Discovering Human Sexuality 4e Chapter 1 Summary

  • Sexuality has changed over time, under the influence of evolution and culture. Certain modes of sexual behavior, such as competition for sex partners, were inherited from our nonhuman ancestors. The increasing conscious understanding of the connection between sex and reproduction led to the development of efforts to interrupt the connection—by contraception and abortion.
  • The establishment of large-scale societies and governments led to the regulation of sexuality. Marriage in particular has undergone many changes, from a contract arranged by men to a more voluntary and egalitarian arrangement that benefits both partners. The banning of polygamy by the early Christian church laid the groundwork for greater equality in marriage. Organized religion has often established moral codes that restrict sexual expression, especially nonreproductive behaviors such as sex between same-sex partners.
  • Urbanization created favorable conditions for the spread of sexually transmitted infections, but it also has aided the recognition and acceptance of sexual minorities. The internet has fostered communication among people with unusual sexual interests.
  • The steep reduction in the birthrate in many countries over the last two centuries has allowed women to take a role in marriage that goes beyond incessant pregnancy and child rearing. Marriage itself has lost some of its significance in Western societies, as nonmarital cohabitation and child rearing, and at-will divorce, have become increasingly common and accepted.
  • Influential figures in the history of sexuality include psychiatrist Richard von Krafft-Ebing, author Havelock Ellis, psychoanalyst Sigmund Freud, contraception campaigner Margaret Sanger, sex survey pioneer Alfred Kinsey, anthropologist Margaret Mead, gynecologist William Masters, and biologist Peter Goodfellow.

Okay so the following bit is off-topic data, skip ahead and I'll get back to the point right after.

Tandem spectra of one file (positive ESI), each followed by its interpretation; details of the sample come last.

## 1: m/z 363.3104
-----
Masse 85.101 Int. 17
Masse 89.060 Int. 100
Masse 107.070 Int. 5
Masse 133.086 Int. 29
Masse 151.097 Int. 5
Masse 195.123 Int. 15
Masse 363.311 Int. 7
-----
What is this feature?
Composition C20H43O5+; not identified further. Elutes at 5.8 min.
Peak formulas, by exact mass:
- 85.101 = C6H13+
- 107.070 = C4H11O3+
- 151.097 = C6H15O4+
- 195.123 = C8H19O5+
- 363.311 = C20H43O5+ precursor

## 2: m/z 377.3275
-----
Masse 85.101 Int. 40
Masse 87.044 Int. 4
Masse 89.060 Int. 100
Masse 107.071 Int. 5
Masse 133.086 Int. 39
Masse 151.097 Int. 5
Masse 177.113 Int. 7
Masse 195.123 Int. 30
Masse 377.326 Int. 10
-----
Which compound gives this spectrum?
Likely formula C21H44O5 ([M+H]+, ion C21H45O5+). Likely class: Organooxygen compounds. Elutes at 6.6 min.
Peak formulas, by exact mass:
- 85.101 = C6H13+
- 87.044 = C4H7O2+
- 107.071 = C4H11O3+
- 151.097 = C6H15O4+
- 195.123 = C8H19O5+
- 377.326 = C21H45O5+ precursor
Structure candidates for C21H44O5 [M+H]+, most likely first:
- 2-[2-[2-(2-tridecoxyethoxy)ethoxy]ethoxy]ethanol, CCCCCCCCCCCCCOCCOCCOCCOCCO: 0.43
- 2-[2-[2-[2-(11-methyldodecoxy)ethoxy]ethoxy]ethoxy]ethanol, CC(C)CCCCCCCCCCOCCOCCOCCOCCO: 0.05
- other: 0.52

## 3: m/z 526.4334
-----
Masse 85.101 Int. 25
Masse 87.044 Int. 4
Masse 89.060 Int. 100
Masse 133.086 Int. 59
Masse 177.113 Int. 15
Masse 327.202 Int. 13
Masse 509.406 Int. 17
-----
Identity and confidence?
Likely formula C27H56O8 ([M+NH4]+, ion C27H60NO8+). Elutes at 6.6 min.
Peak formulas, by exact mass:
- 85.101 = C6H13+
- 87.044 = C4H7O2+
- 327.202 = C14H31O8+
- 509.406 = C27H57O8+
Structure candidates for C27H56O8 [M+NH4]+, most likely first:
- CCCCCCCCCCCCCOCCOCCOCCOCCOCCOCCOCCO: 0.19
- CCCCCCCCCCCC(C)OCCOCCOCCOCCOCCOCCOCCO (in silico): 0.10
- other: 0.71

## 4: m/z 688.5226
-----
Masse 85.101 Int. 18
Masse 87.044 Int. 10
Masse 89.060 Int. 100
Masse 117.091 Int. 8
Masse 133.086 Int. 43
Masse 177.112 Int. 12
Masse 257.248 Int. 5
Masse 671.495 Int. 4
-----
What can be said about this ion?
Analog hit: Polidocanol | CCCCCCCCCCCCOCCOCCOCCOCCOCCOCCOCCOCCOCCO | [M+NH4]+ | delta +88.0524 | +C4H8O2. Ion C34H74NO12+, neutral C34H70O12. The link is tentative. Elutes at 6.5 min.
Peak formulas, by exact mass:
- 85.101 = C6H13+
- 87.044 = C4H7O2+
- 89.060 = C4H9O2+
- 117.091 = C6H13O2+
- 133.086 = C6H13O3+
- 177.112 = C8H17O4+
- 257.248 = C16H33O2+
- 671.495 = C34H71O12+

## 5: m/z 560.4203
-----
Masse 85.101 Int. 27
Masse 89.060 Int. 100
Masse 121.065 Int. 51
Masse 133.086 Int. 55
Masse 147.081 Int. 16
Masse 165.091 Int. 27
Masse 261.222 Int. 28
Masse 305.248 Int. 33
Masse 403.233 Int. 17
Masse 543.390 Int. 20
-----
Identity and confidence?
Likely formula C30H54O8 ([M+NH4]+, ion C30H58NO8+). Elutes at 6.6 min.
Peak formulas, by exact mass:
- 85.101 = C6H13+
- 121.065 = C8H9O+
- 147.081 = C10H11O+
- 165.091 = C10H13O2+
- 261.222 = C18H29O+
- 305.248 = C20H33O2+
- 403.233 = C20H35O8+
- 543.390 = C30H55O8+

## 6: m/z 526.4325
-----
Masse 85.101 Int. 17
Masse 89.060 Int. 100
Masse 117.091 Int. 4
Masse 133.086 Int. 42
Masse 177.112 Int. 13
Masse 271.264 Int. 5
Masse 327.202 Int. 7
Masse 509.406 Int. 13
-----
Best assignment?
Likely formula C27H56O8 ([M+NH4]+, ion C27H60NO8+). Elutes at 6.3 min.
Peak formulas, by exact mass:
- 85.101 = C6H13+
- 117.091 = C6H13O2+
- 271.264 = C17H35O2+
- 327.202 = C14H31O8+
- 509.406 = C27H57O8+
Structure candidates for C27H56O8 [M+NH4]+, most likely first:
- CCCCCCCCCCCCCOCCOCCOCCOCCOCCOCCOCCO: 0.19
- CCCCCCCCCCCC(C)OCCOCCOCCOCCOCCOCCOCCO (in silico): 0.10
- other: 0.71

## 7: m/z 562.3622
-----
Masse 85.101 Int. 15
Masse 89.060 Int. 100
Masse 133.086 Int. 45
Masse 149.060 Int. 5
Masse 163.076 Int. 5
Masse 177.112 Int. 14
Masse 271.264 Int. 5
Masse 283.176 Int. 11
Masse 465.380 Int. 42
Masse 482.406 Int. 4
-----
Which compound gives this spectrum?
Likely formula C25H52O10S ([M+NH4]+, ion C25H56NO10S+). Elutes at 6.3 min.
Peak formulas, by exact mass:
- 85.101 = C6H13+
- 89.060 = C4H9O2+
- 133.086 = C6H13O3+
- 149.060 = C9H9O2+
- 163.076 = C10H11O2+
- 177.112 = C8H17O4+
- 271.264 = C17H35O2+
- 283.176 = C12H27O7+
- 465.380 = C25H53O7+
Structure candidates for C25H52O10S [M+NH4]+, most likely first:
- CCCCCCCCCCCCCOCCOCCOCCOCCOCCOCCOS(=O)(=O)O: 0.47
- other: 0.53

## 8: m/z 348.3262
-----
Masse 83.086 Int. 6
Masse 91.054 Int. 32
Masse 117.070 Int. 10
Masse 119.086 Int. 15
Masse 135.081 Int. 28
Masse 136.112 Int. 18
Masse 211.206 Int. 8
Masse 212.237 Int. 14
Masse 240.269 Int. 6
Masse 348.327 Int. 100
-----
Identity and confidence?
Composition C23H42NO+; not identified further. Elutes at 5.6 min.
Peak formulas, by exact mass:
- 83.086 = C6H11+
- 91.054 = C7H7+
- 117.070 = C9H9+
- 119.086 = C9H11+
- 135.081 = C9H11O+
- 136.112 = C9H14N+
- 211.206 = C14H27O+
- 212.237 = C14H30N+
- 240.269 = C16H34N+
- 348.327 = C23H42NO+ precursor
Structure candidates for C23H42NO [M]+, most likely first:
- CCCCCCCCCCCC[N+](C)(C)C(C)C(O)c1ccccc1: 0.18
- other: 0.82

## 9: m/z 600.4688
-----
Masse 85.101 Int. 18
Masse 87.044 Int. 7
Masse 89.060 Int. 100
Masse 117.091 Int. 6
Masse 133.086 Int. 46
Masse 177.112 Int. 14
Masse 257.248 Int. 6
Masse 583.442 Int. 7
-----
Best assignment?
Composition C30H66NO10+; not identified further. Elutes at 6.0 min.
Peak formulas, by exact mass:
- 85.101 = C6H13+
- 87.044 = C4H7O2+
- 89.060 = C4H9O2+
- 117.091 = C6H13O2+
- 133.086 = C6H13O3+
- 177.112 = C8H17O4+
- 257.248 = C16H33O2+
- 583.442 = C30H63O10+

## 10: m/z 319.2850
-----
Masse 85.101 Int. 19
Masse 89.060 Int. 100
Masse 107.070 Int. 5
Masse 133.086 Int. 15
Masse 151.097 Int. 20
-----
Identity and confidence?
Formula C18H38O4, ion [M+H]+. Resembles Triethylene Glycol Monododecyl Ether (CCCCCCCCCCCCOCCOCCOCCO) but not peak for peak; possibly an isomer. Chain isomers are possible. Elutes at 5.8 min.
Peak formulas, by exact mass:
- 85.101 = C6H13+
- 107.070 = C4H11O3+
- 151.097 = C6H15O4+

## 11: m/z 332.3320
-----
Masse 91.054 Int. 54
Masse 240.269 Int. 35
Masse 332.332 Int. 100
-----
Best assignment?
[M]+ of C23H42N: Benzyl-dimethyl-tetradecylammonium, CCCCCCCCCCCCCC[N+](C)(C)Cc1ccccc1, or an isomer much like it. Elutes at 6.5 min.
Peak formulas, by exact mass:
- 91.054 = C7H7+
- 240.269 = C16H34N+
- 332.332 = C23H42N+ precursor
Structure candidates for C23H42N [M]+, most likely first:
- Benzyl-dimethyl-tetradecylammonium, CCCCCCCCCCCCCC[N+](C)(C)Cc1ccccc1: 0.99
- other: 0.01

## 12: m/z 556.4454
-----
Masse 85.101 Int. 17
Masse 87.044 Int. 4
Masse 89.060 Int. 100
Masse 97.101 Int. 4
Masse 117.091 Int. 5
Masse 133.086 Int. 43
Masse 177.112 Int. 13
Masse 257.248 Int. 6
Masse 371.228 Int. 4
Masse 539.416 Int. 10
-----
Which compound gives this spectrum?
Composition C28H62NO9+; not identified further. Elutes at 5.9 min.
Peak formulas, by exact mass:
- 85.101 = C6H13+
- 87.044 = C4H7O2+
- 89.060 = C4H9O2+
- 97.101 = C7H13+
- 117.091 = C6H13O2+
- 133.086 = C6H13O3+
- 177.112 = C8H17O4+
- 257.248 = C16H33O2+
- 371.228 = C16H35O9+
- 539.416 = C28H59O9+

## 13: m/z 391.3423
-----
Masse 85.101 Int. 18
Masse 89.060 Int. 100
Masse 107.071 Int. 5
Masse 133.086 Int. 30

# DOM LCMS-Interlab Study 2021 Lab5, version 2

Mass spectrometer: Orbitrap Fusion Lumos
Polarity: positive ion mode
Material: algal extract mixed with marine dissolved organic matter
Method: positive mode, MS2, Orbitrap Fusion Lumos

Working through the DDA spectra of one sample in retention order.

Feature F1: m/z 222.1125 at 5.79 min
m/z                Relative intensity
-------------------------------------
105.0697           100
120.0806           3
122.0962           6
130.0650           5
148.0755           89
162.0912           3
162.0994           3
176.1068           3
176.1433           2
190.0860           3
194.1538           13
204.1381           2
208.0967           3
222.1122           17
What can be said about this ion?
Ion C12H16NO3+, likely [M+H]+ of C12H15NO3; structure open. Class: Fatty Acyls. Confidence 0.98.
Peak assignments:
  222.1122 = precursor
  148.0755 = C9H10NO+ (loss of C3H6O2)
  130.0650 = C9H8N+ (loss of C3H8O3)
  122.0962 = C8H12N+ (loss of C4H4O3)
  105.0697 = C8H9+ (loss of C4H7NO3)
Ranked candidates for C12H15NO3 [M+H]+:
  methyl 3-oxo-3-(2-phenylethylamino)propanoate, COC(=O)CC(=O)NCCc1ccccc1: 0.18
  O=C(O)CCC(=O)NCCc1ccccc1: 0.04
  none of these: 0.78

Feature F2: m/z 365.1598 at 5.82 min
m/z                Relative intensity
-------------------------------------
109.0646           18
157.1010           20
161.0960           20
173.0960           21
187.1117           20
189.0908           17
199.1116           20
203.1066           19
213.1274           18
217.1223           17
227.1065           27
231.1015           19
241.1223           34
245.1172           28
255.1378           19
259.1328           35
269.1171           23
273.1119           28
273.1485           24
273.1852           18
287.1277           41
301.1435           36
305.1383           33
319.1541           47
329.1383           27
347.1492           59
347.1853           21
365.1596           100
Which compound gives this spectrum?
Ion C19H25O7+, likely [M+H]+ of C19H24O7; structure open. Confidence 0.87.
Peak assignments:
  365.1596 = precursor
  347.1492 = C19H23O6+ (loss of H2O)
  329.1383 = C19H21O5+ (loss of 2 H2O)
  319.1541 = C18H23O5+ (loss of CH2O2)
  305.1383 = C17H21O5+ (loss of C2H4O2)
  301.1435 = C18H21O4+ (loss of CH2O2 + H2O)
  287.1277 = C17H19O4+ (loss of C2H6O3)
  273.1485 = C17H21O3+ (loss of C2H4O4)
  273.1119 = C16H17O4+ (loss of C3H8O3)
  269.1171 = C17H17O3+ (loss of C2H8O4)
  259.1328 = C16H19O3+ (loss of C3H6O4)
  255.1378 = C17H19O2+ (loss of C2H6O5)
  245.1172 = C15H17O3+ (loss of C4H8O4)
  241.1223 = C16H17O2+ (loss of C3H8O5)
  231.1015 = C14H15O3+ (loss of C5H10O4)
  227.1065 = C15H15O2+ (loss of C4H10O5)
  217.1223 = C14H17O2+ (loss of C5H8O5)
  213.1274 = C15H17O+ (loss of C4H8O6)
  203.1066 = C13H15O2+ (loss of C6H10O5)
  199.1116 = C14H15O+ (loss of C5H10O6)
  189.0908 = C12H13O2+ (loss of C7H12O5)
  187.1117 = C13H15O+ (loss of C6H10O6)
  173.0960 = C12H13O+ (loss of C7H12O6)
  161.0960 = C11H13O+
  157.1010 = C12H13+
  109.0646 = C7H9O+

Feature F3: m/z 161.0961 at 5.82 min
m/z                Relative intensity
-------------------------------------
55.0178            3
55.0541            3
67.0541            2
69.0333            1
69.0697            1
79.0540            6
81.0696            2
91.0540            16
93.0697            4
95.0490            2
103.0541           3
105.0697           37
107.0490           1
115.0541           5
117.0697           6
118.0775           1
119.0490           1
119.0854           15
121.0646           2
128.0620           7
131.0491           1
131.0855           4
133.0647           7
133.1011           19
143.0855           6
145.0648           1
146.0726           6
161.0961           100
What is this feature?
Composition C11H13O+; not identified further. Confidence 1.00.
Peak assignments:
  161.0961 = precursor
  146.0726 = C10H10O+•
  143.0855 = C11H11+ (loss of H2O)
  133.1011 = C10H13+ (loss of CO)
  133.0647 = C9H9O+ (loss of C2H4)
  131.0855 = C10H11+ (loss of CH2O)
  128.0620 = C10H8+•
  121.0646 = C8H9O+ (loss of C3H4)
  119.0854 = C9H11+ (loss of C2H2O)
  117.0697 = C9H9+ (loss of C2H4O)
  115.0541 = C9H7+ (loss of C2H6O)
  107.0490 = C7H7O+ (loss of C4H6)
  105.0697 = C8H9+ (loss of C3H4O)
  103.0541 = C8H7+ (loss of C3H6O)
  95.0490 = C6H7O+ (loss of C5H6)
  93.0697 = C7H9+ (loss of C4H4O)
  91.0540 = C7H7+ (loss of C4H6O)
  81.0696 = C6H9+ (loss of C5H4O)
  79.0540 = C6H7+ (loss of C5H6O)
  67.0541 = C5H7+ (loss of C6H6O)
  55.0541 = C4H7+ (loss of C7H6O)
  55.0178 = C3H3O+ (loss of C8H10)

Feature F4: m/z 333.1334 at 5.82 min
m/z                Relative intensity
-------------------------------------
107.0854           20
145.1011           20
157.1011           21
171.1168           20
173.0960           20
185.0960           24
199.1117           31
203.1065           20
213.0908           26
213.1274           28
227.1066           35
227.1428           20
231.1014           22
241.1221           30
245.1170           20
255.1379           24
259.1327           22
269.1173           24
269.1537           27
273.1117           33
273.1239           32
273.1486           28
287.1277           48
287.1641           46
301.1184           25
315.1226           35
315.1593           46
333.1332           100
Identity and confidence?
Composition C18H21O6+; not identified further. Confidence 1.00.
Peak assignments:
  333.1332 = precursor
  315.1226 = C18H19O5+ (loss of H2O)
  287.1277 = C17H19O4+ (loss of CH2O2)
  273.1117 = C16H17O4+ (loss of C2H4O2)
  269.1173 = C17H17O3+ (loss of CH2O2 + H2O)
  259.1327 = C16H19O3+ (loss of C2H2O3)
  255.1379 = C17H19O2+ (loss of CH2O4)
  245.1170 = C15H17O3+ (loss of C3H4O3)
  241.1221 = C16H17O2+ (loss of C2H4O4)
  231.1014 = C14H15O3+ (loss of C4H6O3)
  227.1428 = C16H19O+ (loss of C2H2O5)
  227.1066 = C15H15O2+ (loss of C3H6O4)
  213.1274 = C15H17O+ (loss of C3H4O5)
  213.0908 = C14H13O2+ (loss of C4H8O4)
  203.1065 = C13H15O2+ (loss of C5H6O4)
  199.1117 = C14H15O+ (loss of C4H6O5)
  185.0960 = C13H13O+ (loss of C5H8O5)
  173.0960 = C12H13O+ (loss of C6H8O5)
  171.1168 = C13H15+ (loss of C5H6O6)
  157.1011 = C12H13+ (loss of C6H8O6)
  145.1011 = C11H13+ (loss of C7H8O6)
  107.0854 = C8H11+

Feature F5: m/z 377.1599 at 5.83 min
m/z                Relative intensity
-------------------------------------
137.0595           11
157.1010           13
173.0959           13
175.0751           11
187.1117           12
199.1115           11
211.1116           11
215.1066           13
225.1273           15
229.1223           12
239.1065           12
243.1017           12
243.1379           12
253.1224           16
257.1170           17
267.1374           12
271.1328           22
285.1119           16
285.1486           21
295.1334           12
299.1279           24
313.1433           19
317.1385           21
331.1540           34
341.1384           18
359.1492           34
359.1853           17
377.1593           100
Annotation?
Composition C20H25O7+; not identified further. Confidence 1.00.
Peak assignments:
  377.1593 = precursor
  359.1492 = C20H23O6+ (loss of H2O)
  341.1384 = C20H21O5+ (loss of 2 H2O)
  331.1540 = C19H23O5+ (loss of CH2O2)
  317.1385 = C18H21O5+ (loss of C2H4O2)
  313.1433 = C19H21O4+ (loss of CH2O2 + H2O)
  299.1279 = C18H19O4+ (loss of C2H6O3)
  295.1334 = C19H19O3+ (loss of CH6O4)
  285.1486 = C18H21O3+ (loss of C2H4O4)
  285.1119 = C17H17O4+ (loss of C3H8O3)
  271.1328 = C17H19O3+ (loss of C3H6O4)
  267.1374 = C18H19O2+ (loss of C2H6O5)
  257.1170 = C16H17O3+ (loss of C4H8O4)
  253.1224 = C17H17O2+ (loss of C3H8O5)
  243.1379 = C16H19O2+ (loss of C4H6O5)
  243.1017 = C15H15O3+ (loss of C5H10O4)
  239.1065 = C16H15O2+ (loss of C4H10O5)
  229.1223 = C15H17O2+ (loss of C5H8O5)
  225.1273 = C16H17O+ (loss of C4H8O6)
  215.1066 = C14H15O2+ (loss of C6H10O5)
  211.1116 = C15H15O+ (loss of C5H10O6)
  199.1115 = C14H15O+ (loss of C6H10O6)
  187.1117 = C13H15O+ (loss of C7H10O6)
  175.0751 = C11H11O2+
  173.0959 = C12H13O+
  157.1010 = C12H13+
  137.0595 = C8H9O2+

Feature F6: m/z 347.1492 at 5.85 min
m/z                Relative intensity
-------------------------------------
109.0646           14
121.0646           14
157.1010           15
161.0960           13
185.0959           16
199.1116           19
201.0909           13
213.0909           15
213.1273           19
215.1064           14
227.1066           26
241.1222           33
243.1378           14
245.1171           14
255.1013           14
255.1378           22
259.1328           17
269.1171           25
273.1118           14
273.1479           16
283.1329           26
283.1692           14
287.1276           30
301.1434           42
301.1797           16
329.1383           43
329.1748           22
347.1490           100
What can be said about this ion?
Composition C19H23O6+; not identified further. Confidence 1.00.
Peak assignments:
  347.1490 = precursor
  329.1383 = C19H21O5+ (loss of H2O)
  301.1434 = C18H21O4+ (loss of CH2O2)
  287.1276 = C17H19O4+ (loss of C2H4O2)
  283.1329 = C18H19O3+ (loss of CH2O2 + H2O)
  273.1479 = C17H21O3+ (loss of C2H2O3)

• Sexuality can be studied with a wide variety of approaches. The biomedical approach has been based primarily on studies in nonhuman animals, but recent advances, such as brain-scanning technology and the decoding of the human genome, allow for more direct study of bio-sexual processes in humans.
  • The psychological approach falls into several subdisciplines. Social psychology concerns itself with the diverse ways in which sex influences interpersonal relations. Cognitive psychology is focused on the mental processes, such as sexual arousal, that underlie sexual expression. Evolutionary psychology is devoted to understanding how evolutionary forces have molded our sex lives. Cultural anthropology investigates the influence of ethnic and cultural diversity on sexual expression.
  • Sociologists are concerned with the interactions between the sexuality of individuals and larger demographic groupings. Sex surveys are an important tool in this approach. An example of a theoretical social science approach is sexual script theory—the notion that, as a result of constant interaction with others, people learn to play certain sexual roles. Sociologists also do ethnographic fieldwork in the environments where sexual transactions take place.
  • The economic approach to sexuality asks how the perceived costs and benefits of interactions within a sexual marketplace influence people’s sexual decision making.
  • Sexology, or sex research, is gradually asserting itself as an independent and multidisciplinary field of study. National and international organizations, conferences, and journals are devoted to the subject. The World Association for Sexual Health has issued a universal Declaration of Sexual Rights.